DIY Watercolor Easter Eggs

Watercolor Easter Egg Decorating

Last year I created these Patterned Easter Eggs using white paint pens on brown eggs. I really wanted to come up with another unique and artsy egg decorating idea this year. I had just purchased a set of watercolor paint (I’m currently in love with simple watercolor designs!) and was inspired to try watercolor egg decorating.

I went to Pinterest (my go-to for inspiration) and I wasn’t able to find anything exactly like what I had in mind. I really wanted to create ombre watercolor designs, instead of painting brush strokes onto the eggs. I wasn’t even sure if it would work, but I gave it a try and I love the results! I was able to achieve some really bold colors with the watercolor paint, but I decided to stick with lighter designs for this year’s eggs.

Watercolor Easter Egg Decorating

Watercolor Easter Egg Decorating

Eggs will retain their best appearance if you don’t store them in the fridge, where they might sweat (I would recommend that you don’t eat these eggs anyway – dyes tend to seep through the eggshell and watercolor paints probably aren’t food safe). Leave the eggs out as decoration, they should stay good for quite a while. If I remember correctly, mine lasted for a couple of weeks last year!

Watercolor Easter Egg Decorating

For these Watercolor Easter Eggs I used:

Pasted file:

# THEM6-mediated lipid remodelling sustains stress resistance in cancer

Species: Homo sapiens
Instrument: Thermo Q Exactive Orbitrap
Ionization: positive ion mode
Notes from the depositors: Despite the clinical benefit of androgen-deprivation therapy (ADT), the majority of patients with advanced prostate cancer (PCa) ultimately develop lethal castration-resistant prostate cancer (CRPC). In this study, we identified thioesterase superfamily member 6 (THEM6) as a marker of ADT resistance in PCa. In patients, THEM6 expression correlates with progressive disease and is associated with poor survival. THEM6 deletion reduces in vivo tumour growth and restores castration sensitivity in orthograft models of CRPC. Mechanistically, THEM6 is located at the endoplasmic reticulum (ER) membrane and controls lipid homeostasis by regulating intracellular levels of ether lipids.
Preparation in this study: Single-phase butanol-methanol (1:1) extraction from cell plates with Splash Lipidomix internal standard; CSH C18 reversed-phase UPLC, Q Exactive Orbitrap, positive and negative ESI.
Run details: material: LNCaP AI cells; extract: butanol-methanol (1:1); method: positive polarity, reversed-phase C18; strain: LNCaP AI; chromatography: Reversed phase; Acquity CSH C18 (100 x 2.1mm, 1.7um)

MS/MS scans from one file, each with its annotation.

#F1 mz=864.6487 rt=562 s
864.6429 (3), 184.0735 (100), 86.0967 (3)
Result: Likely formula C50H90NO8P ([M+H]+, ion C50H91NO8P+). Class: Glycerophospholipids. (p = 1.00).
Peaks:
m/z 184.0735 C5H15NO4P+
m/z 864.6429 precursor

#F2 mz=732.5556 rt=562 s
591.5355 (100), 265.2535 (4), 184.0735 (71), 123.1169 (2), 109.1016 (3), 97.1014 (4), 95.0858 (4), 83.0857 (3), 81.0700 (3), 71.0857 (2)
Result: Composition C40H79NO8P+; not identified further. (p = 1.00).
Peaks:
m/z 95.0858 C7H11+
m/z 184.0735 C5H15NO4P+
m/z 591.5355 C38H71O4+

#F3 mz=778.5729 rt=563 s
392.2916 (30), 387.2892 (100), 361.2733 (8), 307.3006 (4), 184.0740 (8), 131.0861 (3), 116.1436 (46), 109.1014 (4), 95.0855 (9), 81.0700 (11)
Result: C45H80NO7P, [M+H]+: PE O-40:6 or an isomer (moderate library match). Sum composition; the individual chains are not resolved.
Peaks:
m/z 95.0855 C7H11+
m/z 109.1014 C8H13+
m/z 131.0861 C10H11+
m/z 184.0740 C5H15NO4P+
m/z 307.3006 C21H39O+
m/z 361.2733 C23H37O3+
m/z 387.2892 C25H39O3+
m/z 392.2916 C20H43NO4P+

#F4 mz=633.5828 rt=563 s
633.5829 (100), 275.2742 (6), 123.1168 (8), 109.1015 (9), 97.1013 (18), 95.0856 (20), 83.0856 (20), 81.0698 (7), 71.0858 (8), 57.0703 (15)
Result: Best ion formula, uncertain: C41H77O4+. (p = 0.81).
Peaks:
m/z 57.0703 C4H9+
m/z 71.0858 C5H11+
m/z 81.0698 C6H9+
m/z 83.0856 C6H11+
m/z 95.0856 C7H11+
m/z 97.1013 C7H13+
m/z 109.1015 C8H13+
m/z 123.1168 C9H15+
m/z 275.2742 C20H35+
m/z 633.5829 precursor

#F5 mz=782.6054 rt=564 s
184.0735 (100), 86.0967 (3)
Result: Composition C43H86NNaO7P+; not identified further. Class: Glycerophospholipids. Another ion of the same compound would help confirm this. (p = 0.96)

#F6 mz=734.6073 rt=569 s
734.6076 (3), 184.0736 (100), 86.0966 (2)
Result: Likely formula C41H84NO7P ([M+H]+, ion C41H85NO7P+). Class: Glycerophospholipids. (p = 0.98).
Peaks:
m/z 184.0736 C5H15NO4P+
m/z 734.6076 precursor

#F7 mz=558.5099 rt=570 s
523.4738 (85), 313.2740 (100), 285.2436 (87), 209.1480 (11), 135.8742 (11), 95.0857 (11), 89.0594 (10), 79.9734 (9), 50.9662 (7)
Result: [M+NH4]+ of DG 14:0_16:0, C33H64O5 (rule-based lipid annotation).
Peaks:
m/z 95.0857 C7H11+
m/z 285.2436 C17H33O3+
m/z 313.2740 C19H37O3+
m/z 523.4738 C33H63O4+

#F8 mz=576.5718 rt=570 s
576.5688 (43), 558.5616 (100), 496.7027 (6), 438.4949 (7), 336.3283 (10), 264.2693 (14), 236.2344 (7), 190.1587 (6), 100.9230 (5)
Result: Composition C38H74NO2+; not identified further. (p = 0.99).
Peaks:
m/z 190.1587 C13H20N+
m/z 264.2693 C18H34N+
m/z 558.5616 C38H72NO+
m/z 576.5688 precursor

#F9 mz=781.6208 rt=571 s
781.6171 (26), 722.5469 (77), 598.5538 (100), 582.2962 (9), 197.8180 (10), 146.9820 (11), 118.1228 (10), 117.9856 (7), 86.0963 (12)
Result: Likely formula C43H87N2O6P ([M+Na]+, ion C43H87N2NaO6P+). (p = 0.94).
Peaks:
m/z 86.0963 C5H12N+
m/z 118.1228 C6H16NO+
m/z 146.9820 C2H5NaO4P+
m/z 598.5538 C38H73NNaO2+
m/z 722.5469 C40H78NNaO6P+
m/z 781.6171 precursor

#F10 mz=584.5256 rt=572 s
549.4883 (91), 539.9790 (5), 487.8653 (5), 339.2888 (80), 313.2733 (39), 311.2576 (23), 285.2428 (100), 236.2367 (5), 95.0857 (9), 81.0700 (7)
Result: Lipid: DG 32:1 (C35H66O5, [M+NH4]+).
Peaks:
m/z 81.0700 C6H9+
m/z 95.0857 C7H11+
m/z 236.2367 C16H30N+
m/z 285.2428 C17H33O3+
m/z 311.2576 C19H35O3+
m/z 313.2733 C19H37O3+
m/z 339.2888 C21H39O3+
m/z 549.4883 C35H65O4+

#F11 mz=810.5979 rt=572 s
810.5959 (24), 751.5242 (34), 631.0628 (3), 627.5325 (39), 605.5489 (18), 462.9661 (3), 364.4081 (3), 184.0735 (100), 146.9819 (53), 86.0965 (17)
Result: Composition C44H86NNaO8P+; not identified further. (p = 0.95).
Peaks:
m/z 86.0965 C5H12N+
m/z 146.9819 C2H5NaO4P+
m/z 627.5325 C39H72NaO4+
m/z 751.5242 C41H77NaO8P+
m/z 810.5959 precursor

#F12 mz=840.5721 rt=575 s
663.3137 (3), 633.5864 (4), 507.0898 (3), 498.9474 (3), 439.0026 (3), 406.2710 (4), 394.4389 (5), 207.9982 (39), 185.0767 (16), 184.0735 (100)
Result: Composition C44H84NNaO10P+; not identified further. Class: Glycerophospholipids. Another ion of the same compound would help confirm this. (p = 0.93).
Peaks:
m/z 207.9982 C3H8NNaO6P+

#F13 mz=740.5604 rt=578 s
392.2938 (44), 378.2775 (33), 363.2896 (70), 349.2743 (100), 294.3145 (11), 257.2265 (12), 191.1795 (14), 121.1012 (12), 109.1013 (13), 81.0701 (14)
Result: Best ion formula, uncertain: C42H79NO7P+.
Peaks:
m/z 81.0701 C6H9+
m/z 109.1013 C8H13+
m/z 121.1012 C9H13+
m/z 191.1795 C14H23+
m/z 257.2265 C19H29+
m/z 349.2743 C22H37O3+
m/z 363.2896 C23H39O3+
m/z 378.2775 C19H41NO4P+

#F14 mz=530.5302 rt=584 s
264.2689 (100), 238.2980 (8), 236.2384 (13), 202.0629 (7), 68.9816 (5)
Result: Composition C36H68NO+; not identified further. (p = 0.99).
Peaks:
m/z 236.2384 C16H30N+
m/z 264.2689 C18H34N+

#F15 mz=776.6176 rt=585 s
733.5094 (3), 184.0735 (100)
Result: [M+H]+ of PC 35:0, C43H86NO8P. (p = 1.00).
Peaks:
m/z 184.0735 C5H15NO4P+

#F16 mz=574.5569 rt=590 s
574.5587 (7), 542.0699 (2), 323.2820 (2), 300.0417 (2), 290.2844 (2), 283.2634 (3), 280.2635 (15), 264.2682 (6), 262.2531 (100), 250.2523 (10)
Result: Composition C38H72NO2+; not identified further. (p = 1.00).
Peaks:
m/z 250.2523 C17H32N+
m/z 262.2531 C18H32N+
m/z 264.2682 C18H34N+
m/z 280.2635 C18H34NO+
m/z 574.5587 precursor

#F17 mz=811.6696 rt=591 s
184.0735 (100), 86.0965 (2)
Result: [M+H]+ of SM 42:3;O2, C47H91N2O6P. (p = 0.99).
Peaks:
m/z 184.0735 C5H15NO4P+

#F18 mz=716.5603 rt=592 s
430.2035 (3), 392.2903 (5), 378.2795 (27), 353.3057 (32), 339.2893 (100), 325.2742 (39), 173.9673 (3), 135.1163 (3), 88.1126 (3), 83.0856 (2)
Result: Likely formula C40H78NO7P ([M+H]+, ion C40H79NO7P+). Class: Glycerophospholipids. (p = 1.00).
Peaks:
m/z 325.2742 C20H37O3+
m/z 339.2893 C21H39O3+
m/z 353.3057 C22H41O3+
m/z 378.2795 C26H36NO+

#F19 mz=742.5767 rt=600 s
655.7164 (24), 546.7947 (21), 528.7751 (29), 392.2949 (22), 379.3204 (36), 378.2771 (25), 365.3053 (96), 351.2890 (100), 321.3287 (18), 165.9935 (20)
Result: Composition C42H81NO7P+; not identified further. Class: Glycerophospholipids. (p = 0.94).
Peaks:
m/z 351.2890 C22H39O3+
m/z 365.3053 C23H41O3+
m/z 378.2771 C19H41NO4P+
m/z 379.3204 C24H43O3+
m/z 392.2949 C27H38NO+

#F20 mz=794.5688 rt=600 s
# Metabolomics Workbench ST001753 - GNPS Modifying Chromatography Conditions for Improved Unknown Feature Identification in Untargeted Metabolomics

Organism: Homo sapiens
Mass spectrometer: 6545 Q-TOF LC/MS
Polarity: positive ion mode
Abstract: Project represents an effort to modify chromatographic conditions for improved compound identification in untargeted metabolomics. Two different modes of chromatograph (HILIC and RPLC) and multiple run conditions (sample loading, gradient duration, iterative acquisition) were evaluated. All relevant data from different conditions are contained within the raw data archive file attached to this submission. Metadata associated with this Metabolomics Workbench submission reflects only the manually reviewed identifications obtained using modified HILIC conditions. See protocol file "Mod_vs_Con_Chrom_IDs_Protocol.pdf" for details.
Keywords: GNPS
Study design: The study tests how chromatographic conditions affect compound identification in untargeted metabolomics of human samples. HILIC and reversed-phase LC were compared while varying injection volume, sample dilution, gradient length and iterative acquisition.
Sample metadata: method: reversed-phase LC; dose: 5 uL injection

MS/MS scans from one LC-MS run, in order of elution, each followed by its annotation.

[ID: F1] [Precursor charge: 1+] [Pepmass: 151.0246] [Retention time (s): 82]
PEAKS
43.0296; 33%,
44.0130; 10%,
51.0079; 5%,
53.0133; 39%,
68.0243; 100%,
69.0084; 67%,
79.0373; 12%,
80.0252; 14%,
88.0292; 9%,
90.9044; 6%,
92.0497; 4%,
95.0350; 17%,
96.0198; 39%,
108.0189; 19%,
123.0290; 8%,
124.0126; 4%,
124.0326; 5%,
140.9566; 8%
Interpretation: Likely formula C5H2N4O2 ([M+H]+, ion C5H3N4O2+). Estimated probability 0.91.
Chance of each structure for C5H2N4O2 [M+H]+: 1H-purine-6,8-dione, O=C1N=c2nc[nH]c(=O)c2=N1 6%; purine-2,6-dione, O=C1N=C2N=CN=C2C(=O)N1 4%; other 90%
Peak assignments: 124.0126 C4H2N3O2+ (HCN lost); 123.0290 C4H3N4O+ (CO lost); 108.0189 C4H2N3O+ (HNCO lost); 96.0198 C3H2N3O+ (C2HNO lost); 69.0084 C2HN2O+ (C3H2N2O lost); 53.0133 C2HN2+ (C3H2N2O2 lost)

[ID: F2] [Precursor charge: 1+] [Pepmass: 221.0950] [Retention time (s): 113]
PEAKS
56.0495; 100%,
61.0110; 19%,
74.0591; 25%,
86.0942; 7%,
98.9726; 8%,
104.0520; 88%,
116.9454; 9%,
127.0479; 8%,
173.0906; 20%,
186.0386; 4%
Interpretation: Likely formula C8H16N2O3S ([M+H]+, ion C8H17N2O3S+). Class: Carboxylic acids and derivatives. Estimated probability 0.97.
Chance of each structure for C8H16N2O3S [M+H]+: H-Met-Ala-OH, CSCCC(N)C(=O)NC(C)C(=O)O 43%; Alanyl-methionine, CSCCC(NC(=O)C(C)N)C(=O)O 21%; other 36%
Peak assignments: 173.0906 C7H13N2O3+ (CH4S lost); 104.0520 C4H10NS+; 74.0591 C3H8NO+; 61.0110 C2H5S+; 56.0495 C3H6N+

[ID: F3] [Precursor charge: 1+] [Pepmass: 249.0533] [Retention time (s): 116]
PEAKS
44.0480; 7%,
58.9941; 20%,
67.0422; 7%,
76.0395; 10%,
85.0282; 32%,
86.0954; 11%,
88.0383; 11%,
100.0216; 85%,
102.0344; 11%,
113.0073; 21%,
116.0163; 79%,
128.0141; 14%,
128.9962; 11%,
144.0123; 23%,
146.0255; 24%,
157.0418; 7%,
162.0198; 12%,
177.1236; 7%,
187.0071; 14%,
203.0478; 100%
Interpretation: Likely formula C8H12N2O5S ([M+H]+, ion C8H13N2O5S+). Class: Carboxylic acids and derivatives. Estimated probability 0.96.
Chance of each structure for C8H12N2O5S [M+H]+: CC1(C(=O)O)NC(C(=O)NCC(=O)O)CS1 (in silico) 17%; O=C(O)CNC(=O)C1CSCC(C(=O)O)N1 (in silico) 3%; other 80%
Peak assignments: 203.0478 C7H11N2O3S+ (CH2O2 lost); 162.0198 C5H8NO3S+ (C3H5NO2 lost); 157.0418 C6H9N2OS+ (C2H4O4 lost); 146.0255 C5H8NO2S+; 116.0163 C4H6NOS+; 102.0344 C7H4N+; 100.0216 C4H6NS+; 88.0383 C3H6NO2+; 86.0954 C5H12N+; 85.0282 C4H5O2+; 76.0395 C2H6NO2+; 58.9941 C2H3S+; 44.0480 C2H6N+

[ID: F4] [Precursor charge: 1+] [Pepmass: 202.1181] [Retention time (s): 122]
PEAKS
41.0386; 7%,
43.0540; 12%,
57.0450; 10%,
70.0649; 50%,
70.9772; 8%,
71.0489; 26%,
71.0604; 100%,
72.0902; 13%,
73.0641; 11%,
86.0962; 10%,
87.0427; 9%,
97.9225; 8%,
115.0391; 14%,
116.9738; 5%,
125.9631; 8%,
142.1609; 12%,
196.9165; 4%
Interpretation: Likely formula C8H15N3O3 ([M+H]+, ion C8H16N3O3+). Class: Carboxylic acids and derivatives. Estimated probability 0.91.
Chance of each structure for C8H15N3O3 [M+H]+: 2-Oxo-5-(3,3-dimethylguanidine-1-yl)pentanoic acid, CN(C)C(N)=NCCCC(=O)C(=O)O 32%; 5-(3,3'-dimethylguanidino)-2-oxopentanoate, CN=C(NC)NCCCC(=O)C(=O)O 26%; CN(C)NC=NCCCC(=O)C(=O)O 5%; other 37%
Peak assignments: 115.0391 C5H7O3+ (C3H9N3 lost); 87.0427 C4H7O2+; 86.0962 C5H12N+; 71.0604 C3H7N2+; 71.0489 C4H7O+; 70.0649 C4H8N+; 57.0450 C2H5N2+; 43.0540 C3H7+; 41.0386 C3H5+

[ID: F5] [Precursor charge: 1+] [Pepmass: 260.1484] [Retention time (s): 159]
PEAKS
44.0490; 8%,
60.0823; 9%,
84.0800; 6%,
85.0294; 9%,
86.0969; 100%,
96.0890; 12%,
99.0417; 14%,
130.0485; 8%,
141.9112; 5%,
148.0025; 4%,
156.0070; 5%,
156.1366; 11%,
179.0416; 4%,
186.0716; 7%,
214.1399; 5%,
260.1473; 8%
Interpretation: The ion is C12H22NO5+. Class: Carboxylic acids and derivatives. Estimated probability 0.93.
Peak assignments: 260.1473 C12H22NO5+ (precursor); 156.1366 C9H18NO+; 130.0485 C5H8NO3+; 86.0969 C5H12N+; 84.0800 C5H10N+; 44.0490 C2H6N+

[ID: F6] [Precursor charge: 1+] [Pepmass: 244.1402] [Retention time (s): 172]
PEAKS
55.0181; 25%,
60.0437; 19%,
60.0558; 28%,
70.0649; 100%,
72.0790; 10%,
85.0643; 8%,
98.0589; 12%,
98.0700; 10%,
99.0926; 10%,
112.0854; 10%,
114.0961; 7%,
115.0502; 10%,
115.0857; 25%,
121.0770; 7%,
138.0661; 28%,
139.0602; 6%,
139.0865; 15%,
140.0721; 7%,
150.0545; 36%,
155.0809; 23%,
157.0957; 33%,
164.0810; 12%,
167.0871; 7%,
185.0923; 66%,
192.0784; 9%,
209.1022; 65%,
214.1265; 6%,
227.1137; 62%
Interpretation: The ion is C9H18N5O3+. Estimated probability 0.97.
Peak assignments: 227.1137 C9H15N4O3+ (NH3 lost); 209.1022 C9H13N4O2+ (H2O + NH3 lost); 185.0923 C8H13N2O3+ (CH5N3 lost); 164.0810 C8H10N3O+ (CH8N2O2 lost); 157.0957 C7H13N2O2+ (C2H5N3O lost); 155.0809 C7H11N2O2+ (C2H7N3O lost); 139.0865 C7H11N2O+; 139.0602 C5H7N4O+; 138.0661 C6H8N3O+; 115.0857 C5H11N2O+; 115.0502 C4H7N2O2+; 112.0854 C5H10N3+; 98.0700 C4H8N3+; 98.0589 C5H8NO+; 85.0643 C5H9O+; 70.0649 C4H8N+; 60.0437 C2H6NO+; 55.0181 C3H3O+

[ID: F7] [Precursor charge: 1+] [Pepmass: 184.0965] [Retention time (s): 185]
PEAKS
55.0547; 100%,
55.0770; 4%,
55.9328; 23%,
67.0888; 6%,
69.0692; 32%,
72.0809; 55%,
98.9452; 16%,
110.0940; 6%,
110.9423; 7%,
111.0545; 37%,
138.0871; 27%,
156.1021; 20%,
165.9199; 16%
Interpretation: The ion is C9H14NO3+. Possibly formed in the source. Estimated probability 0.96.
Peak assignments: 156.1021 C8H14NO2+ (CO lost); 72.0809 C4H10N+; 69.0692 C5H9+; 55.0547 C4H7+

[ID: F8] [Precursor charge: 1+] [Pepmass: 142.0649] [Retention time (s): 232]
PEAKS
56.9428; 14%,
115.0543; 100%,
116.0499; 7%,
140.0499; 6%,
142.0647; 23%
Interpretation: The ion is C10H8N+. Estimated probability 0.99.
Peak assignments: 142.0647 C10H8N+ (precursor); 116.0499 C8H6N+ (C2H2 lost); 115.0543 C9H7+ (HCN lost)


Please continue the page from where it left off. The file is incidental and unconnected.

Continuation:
• hard-boiled eggs
  • watercolor paint
  • small sponge brushes

Start by wetting a sponge brush and then swirling it in the paint. For each of my eggs, I started with a concentrated color. Press sponge brush onto the egg and let paint run down the sides. Repeat this process until you’ve achieved the pattern that you want.

Watercolor Easter Egg Decorating

For the washed-out watercolor look, re-wet your sponge brush but don’t add any extra color to it. Press it onto the egg, letting the water run into the tracks that the paint has already created. This will give your pattern a lightened, ombre effect.

You can add a second complimentary color, letting it bleed into the streaks of your first color or (for a more defined look) let the first color dry completely before layering on a second color.

Do you usually decorate Easter eggs every year? Are there any special techniques or decorating ideas that you plan on using this year? Let’s talk about it in the comment section below!

DIY Watercolor Easter Eggs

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